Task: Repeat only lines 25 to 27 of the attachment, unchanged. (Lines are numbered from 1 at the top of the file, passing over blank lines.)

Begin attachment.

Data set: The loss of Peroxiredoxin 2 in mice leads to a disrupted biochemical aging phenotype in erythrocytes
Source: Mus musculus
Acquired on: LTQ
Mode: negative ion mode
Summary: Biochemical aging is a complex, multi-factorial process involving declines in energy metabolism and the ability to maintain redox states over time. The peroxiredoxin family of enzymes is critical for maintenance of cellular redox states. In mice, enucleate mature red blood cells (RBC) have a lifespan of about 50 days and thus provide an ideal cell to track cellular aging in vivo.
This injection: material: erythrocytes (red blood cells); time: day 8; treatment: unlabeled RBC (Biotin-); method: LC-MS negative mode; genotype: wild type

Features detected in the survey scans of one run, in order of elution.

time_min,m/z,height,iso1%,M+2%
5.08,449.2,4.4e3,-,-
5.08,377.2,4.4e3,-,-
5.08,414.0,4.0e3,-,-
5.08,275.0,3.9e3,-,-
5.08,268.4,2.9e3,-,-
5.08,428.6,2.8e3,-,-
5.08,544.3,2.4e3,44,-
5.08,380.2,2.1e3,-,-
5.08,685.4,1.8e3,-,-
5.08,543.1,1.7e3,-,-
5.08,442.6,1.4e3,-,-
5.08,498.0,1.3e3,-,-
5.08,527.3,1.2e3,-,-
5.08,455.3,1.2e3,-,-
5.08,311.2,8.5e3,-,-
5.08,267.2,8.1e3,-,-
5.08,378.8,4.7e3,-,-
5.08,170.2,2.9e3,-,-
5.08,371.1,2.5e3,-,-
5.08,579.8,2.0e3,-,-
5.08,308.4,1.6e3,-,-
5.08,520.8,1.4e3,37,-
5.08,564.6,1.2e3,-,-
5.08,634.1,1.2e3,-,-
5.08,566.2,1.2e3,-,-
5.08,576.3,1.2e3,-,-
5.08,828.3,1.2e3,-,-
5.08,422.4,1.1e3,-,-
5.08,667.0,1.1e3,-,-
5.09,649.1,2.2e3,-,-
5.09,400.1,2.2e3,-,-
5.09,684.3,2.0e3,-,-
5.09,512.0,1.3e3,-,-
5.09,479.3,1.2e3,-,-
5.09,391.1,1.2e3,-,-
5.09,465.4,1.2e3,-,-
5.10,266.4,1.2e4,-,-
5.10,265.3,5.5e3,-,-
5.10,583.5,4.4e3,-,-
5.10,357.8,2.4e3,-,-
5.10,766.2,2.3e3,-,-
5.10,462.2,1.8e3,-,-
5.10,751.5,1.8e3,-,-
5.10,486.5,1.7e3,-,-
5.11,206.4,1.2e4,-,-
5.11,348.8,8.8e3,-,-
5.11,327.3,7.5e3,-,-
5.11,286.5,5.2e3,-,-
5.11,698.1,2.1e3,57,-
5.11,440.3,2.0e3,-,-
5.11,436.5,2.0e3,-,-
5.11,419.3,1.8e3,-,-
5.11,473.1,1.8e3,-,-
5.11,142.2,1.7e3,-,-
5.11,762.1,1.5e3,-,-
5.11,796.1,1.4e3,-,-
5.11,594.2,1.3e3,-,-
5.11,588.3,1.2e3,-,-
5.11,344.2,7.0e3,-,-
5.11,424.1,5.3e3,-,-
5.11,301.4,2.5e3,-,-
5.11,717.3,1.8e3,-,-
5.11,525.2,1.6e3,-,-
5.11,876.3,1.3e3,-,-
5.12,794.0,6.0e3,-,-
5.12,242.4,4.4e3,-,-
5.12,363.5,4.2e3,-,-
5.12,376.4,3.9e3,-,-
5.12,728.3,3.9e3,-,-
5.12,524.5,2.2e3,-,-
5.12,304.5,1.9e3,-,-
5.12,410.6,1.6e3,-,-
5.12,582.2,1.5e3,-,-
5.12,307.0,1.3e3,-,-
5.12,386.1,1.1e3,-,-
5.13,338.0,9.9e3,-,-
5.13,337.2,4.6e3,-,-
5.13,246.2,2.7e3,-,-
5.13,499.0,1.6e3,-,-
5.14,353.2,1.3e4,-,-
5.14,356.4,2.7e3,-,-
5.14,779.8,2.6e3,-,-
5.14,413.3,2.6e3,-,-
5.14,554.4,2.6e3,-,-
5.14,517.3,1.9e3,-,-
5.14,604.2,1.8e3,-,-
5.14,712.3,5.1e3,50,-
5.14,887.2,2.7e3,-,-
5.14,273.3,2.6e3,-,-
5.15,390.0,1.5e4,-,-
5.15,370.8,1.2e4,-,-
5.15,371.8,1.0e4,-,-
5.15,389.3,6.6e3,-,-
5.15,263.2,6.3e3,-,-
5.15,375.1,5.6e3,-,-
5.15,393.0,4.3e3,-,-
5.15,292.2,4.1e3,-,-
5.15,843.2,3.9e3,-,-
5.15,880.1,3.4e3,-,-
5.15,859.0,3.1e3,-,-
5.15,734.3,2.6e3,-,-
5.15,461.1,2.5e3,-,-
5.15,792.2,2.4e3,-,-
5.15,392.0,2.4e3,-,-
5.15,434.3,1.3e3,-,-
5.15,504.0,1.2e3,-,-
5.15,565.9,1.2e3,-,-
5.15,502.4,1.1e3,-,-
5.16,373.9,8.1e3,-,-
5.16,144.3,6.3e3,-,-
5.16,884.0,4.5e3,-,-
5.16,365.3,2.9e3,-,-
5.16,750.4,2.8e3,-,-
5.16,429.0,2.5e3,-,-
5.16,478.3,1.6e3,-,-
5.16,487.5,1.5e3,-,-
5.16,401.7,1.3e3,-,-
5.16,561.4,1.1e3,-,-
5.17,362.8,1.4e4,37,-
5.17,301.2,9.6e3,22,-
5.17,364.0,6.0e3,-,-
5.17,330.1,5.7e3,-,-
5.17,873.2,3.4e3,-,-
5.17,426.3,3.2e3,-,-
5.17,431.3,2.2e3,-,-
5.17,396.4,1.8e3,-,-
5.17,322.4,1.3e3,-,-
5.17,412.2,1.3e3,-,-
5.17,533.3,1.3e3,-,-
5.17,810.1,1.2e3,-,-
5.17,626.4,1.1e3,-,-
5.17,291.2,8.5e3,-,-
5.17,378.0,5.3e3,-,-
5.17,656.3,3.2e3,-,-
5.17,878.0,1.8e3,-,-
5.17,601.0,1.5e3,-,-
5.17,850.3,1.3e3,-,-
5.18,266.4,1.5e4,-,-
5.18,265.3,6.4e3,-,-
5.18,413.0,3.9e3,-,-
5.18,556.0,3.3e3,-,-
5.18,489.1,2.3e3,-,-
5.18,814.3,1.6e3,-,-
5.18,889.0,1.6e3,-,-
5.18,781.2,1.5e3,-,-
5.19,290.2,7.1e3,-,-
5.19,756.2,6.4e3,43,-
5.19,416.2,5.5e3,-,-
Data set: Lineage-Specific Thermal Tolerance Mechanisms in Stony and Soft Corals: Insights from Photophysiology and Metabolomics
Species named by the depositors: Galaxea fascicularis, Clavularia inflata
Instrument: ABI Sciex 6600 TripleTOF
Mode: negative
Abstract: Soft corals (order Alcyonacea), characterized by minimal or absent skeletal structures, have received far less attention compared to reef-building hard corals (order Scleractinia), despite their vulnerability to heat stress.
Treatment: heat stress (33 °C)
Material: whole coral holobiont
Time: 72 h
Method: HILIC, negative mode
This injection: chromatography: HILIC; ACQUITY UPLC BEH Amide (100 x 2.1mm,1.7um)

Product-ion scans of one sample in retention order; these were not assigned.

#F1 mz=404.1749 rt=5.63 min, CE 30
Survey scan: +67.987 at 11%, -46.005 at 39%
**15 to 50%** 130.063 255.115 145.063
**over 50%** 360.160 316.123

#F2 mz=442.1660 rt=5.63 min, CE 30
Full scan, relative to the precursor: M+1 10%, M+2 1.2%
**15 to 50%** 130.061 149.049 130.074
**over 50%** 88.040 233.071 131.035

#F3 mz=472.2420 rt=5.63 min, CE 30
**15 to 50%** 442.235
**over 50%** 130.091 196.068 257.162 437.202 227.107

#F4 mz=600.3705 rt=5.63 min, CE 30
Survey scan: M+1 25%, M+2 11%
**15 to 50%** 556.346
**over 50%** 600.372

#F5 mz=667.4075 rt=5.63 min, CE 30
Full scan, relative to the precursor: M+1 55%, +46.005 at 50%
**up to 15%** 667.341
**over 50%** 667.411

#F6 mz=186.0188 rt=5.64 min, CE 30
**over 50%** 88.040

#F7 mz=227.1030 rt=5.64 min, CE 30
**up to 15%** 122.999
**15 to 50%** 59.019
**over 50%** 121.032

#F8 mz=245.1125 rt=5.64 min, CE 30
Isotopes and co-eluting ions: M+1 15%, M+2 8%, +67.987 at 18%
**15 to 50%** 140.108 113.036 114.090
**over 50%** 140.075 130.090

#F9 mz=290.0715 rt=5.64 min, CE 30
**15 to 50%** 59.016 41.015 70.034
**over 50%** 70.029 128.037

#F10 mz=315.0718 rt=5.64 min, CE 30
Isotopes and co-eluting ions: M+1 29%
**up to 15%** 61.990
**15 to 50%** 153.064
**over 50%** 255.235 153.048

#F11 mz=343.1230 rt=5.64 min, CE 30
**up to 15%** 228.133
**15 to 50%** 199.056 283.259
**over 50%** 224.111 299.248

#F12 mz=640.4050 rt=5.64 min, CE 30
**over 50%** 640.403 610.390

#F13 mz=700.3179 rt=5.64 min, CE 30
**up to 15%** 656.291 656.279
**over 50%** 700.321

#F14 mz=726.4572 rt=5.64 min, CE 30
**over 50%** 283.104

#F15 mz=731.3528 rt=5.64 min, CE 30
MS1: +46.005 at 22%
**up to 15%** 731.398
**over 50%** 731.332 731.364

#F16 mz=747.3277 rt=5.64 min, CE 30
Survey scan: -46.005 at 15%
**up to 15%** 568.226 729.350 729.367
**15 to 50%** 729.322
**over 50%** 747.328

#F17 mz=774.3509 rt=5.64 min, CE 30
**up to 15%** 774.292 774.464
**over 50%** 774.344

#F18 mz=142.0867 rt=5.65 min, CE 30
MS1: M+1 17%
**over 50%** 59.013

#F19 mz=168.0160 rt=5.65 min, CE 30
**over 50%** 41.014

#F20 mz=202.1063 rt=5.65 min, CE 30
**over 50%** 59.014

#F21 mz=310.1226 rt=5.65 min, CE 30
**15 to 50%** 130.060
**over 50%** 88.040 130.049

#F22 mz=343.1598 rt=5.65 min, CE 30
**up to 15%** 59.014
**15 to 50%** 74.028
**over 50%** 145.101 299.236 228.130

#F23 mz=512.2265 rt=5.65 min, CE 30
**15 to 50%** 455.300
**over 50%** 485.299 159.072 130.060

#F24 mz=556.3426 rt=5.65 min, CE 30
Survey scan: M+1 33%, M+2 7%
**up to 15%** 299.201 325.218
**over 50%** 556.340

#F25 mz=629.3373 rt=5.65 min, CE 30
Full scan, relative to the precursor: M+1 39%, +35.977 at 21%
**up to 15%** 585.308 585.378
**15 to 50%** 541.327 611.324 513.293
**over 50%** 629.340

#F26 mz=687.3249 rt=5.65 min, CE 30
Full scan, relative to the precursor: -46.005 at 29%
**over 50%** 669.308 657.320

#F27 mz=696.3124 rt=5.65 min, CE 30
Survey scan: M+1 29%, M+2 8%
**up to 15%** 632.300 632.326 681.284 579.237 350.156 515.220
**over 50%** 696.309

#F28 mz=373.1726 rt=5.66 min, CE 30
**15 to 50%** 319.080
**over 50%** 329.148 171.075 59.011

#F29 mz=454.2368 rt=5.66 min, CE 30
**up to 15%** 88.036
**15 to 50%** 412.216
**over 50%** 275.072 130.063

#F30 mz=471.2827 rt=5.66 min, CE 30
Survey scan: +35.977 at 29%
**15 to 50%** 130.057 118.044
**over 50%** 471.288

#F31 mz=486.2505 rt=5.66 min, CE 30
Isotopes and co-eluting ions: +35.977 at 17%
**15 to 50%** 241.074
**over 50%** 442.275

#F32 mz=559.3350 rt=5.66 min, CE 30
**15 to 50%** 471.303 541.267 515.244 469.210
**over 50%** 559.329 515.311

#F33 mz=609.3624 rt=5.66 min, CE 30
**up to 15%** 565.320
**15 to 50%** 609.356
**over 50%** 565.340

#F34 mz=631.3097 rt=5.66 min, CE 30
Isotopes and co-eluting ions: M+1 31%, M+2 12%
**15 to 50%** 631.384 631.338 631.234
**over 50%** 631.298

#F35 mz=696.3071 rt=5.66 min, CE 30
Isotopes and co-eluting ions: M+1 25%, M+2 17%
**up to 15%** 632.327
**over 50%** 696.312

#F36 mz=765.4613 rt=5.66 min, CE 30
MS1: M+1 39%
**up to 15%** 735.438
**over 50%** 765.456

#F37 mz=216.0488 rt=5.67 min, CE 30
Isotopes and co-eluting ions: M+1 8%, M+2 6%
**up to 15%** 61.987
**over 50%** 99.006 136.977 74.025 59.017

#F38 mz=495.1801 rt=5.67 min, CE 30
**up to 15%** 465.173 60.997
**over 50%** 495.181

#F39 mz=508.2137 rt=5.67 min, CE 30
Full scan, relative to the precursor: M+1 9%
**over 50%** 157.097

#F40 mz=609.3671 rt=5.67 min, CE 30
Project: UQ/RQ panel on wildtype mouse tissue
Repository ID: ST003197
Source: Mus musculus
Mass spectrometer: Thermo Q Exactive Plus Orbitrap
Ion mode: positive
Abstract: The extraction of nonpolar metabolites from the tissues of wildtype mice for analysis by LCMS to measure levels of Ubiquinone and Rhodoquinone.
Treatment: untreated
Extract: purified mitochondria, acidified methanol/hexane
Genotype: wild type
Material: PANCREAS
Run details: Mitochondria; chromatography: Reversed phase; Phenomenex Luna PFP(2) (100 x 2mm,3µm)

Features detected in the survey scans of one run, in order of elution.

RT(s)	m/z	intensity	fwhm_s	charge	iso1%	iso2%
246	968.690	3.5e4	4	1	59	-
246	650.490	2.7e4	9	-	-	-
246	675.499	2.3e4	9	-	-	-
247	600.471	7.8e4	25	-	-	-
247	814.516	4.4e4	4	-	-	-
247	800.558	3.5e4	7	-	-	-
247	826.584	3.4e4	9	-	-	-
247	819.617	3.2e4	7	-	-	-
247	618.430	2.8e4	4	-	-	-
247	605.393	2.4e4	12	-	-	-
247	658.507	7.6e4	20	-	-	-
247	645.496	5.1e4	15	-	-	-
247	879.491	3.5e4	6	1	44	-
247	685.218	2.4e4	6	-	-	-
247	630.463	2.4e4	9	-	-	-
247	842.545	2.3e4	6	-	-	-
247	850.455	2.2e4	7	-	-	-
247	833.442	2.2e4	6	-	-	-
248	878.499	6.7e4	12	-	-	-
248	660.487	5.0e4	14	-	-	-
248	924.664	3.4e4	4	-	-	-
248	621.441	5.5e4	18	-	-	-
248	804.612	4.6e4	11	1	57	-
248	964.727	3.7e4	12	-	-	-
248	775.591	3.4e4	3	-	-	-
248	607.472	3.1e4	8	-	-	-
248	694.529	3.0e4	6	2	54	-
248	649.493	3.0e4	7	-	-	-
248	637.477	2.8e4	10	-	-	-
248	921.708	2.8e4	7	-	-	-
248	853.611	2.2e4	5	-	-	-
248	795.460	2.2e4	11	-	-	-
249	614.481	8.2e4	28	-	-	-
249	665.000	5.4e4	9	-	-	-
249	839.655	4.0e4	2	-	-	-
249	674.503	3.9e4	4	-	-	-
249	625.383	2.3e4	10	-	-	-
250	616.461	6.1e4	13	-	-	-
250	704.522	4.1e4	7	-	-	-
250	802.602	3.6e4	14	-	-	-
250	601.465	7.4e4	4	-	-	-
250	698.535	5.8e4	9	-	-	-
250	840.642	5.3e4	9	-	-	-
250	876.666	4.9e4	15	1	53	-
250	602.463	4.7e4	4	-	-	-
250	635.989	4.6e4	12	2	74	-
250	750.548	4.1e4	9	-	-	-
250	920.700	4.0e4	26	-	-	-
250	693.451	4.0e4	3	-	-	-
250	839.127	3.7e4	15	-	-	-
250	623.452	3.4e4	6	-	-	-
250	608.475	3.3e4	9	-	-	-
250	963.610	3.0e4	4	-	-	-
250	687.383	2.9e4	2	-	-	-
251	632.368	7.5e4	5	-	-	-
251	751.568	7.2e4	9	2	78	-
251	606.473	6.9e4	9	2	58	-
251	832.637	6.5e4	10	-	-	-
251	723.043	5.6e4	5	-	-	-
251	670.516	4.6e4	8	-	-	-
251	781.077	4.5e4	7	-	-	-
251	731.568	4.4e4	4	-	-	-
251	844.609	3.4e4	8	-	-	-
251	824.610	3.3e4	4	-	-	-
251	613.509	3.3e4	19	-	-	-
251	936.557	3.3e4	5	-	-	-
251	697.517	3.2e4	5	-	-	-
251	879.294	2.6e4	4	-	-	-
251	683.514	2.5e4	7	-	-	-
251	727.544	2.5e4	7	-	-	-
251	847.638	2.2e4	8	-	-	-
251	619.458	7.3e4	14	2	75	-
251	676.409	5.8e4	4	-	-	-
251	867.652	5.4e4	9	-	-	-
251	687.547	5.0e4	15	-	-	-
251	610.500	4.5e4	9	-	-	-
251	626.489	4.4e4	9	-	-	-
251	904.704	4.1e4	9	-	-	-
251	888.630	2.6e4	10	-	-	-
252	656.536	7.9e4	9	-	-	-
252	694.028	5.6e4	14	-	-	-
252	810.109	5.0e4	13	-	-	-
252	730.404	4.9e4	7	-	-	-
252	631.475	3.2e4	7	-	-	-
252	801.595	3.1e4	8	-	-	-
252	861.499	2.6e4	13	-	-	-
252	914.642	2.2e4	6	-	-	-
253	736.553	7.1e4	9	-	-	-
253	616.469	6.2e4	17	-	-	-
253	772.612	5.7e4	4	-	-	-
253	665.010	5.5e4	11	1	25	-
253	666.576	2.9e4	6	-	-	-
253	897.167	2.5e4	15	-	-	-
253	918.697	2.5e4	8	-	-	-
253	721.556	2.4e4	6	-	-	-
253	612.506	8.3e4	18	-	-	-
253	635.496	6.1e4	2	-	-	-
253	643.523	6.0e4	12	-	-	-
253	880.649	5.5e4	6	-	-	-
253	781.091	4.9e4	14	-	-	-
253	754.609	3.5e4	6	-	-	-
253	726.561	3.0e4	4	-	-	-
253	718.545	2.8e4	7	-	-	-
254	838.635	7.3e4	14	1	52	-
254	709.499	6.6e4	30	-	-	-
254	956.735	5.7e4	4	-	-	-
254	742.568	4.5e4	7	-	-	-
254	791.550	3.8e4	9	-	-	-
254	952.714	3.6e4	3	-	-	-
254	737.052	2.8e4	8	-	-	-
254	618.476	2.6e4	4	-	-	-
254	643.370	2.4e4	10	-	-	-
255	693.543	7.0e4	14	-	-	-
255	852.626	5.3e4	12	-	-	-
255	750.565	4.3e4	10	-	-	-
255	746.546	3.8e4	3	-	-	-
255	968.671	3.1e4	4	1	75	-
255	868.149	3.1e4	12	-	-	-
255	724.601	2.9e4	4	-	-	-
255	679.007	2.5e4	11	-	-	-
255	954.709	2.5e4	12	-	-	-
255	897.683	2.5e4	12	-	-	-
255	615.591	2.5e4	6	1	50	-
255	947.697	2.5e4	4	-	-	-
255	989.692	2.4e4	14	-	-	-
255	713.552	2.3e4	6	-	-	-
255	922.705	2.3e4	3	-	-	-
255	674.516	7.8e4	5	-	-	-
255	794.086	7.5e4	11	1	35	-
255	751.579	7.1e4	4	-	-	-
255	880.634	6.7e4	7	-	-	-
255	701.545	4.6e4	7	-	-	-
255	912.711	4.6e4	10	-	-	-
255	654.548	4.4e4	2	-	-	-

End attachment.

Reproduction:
5.08,378.8,4.7e3,-,-
5.08,170.2,2.9e3,-,-
5.08,371.1,2.5e3,-,-